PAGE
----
Ice fishing on area lakes is still heating up

Published 9:00 am Sunday, February 12, 2017

Unless you are totally unaware of your surroundings, you will have noticed the abundance of fish houses on Fountain Lake. If you have driven past Pickerel Lake lately, you will have also noticed a number of fish houses on it. For some unknown reason, the fishing on Albert Lea Lake, for those who have ventured out, has been less than spectacular and while Fountain Lake has been producing some fish, the big winners this winter seem to be the ones who have been fishing Pickerel and Geneva Lake. Jumbo perch have been abundant on both bodies of water. It is no coincidence that both lakes were stocked with the same species at about the same time because of the winter kill a few years ago.

Not only are there some dandy jumbos being caught, but also some decent northern pike. Still, there is the “being in the right place at the right time” thing that factors in. In other words, you can’t just venture out, drill a hole and expect the fish to be aggressively seeking out your bait. My grandson, Trevor, and his two uncles, Travis and Jeremy, fished Geneva Lake a couple of weeks ago and came home with 55-inch perch. I can attest to the fact these fish were mighty tasty, because Trevor had his dad bring their grandma and me some fish, still warm and definitely delicious. There is still nothing better than a meal of fish fresh out of the lake. I am still holding out hope of venturing out on one of the area lakes for a little hard-water fishing before the ice starts to go away.

I have been feeding the birds sporadically this winter because it seems that no matter where I put my feeder the squirrels seem to find a way to get to it. I have bought some corn, as I mentioned in an earlier column, to distract them from the bird feeders. I cannot say if it helped, as the squirrels wasted little time in disposing of the corn.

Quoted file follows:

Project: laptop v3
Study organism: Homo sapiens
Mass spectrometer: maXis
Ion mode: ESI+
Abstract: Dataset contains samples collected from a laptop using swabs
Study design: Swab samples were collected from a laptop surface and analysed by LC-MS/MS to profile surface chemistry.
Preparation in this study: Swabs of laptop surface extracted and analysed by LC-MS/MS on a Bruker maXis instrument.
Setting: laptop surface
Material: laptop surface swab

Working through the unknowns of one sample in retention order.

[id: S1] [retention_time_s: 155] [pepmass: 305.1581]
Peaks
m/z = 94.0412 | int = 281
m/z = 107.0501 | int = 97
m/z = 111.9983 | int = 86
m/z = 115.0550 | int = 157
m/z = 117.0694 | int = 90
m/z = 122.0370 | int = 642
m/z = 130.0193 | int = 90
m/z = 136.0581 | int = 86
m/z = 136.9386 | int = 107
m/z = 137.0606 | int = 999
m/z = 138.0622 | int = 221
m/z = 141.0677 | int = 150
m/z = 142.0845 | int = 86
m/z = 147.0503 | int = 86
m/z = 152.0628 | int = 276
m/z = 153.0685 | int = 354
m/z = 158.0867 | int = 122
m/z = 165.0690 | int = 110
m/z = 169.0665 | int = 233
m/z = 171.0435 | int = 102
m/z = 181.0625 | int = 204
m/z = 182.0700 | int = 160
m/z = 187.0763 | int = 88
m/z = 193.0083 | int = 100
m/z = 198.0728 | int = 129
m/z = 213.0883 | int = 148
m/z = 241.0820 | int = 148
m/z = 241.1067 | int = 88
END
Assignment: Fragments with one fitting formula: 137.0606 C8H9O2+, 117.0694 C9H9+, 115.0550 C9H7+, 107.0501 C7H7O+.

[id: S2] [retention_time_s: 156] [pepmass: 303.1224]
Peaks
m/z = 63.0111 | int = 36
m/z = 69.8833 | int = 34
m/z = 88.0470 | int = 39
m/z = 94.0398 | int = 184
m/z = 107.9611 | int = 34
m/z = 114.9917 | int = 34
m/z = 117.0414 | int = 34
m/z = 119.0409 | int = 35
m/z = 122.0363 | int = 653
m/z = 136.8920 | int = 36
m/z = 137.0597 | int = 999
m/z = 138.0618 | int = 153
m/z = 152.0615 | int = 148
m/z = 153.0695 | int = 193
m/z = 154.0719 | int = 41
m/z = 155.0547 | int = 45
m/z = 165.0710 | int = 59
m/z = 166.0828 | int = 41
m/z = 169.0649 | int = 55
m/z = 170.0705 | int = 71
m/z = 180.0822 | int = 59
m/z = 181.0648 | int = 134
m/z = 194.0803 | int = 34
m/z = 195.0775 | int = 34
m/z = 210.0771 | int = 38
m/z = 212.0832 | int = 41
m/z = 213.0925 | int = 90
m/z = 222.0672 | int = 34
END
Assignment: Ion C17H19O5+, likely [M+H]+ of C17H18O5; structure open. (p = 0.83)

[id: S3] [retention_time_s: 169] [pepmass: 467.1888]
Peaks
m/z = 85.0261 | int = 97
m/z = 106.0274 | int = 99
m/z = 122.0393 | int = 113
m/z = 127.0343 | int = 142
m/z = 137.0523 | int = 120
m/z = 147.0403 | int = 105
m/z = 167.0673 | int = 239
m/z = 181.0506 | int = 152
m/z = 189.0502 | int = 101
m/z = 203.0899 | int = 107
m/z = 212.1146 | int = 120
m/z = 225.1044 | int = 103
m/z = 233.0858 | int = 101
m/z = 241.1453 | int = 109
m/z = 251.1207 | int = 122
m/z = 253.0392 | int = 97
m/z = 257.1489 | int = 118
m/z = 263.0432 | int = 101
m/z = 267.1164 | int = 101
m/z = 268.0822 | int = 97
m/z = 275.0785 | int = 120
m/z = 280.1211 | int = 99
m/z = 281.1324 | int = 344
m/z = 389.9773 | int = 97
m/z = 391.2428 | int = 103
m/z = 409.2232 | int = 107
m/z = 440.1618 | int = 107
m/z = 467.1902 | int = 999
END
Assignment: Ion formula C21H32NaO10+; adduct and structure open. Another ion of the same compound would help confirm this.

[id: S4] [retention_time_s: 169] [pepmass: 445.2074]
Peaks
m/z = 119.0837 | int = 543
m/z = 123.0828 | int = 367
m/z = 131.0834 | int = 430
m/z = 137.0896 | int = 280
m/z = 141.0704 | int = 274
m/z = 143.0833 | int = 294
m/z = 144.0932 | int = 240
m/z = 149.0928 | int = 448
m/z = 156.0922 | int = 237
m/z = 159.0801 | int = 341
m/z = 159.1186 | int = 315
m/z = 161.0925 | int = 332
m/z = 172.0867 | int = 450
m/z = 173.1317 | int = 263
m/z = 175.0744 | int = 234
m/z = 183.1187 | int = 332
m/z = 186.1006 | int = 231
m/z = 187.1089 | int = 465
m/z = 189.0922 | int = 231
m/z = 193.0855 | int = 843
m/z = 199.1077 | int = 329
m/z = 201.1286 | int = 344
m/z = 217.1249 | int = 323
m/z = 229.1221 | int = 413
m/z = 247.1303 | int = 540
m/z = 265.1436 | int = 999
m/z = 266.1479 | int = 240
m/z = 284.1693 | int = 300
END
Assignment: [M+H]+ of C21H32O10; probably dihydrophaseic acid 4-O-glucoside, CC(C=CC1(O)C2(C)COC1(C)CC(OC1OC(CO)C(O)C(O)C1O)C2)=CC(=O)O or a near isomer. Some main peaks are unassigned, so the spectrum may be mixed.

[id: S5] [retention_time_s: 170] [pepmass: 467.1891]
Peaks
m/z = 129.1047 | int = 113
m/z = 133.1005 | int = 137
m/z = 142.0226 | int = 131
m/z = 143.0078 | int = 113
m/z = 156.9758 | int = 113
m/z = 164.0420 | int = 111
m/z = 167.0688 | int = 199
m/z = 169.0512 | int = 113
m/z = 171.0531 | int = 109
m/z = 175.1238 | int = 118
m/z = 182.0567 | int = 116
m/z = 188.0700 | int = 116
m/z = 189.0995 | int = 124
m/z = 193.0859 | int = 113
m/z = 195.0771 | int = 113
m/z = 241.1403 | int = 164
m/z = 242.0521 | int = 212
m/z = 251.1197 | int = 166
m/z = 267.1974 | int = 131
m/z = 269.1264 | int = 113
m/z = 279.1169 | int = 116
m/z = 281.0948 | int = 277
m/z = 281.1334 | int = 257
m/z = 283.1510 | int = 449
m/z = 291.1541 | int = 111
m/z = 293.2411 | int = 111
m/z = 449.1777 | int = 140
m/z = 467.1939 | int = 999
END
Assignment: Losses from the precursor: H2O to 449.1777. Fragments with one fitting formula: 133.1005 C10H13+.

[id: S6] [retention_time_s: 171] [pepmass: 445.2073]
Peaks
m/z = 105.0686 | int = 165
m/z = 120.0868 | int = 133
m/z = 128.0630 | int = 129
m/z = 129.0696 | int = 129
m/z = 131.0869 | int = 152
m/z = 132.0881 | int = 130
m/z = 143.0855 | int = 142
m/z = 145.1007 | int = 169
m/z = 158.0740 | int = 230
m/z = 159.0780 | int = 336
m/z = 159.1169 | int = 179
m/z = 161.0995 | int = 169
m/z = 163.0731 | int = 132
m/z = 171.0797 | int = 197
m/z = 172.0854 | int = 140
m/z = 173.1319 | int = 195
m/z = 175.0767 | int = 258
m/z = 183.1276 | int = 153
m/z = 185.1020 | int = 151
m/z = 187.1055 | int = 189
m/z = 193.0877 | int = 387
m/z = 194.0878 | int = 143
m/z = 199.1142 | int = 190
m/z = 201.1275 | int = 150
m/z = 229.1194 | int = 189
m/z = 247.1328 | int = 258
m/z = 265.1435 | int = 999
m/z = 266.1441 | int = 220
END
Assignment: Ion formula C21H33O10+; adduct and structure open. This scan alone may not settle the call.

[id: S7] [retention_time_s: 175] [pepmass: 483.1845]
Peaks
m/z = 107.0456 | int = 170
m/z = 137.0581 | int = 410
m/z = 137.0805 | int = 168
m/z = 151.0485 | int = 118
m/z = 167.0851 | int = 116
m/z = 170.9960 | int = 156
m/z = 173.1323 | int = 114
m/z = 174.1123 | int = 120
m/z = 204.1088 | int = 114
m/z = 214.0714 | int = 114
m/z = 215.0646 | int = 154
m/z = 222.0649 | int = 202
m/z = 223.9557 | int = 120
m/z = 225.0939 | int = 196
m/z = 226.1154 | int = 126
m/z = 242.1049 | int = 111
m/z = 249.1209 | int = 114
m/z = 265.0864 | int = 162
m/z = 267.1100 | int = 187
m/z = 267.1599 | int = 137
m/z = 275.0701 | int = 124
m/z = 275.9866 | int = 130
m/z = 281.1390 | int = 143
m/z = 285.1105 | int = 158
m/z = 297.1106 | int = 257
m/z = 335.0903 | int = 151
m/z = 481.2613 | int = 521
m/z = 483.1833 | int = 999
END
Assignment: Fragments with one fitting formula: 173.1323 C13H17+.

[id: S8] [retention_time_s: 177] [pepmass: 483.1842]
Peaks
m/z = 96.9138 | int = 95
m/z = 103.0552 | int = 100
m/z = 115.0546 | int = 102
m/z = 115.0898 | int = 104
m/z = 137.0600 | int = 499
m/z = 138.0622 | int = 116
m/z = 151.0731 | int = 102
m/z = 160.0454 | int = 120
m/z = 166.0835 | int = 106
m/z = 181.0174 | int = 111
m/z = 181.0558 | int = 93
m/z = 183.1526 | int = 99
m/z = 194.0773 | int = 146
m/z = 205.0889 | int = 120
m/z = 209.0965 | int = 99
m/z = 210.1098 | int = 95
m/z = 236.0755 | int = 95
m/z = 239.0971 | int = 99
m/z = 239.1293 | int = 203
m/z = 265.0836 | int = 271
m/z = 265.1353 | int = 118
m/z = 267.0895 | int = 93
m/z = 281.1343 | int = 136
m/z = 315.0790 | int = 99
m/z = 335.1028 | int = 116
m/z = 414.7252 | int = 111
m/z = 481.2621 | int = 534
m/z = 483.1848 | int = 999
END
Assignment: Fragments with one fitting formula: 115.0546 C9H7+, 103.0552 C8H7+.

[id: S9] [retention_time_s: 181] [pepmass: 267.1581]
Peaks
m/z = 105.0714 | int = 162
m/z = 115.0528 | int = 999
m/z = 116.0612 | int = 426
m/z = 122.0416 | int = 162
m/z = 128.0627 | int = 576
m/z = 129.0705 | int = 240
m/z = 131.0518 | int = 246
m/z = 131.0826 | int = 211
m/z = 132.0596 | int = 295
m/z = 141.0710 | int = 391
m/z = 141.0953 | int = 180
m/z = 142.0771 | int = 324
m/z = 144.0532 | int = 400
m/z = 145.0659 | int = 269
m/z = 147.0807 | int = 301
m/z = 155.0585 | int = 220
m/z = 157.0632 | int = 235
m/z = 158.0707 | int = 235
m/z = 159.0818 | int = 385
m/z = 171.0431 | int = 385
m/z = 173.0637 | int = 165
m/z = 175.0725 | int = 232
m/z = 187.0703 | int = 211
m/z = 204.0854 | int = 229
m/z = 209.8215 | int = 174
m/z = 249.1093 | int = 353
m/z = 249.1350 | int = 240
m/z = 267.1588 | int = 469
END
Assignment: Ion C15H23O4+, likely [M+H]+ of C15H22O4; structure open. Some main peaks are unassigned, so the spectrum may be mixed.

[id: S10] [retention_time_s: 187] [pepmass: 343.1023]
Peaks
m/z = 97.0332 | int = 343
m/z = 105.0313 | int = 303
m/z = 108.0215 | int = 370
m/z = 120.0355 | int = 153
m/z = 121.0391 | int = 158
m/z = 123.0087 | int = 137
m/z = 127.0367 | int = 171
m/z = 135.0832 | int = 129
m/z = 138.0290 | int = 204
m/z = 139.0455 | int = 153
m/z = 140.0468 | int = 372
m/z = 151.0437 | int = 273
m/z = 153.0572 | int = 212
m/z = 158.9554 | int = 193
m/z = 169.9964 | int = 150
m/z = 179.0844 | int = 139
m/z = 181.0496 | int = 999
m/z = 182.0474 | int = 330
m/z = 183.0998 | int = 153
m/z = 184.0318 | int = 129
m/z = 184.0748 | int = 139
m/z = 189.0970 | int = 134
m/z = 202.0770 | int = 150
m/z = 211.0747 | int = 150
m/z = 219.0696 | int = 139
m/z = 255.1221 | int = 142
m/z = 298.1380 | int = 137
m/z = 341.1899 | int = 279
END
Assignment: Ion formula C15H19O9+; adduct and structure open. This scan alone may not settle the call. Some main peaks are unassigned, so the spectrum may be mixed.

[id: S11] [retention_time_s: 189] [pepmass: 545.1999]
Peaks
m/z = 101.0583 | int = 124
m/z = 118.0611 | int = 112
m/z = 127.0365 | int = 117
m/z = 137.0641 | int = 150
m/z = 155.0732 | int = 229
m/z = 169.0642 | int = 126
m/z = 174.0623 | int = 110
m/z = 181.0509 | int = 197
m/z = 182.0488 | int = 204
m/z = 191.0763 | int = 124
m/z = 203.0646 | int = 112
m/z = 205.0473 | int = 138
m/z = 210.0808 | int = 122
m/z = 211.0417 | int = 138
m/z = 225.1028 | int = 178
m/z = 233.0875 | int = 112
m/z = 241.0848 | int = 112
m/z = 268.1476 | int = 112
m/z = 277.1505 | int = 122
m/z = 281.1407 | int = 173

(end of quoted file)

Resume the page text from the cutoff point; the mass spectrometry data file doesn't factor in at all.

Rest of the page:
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If you would have told me 20 years ago I would enjoy feeding the birds and squirrels, I would probably have laughed and said, “yeah, right.” Somewhere along the way, I have decided to stop and take closer notice of the little feathered friends. I have always been infatuated with wildlife and whenever I see them in the wild it brings me a great deal of pleasure. I don’t believe I can drive a highway or a country road without keeping an eye out for wildlife. Although I am no longer much for hunting, the thrill I get out of spotting wildlife in their natural habitat is fulfilling.

Removal of diseased oaks at Myre-Big Island State Park will create rare
savanna habitat

The removal of more than 100 diseased oak trees at Myre-Big Island State Park will allow restoration of rare prairie oak savanna, per the Minnesota Department of Natural Resources.

“Oak savanna was once one of the most common vegetation types in the Midwest,” said Molly Tranel-Nelson, DNR regional resource management specialist.  “It was the transitional area between prairies and forests, once covering about 10 percent of the state. Savanna was dominated by scattered oak trees, standing in a diverse mix of native grasses and flowering plants.”

“Today oak savanna is considered one of the rarest plant communities on earth,” Tranel-Nelson said.  Birds such as the eastern whip-poor-will, red-headed woodpecker and northern flicker flourish in oak savanna.

Park Manager Jerry Katzenmeyer said many of the oaks at Myre-Big Island State Park are being hit by bur oak blight, two-lined chestnut bore or oak wilt.

“While it may be surprising to see large, mature oaks being cut, the reality is that by harvesting the dying oaks, we have a better chance of saving the remaining trees,” he said.

Oaks in the park will be harvested through the winter.  Visitors will see stumps and brush disturbance until the grasses begin to fill in next summer.

“Restoring oak savanna has long been a goal at the park,” Katzenmeyer said.  “Removing the dying trees enables us to restore a landscape that existed when the area was first settled.”

He added that the harvest will not occur on Big Island since it is dominated by maple and basswood rather than oaks.

Until next time; it’s a great time to take advantage of the good fishing on area lakes and above all get out and enjoy the outdoors experience whether it’s fishing, small game hunting for rabbit and squirrel or just taking a walk.

Please take some time to honor those who have sacrificed so much for the freedoms we enjoy today, also take a little extra time to remember those who made the ultimate sacrifice, those who served and those troops who are serving today.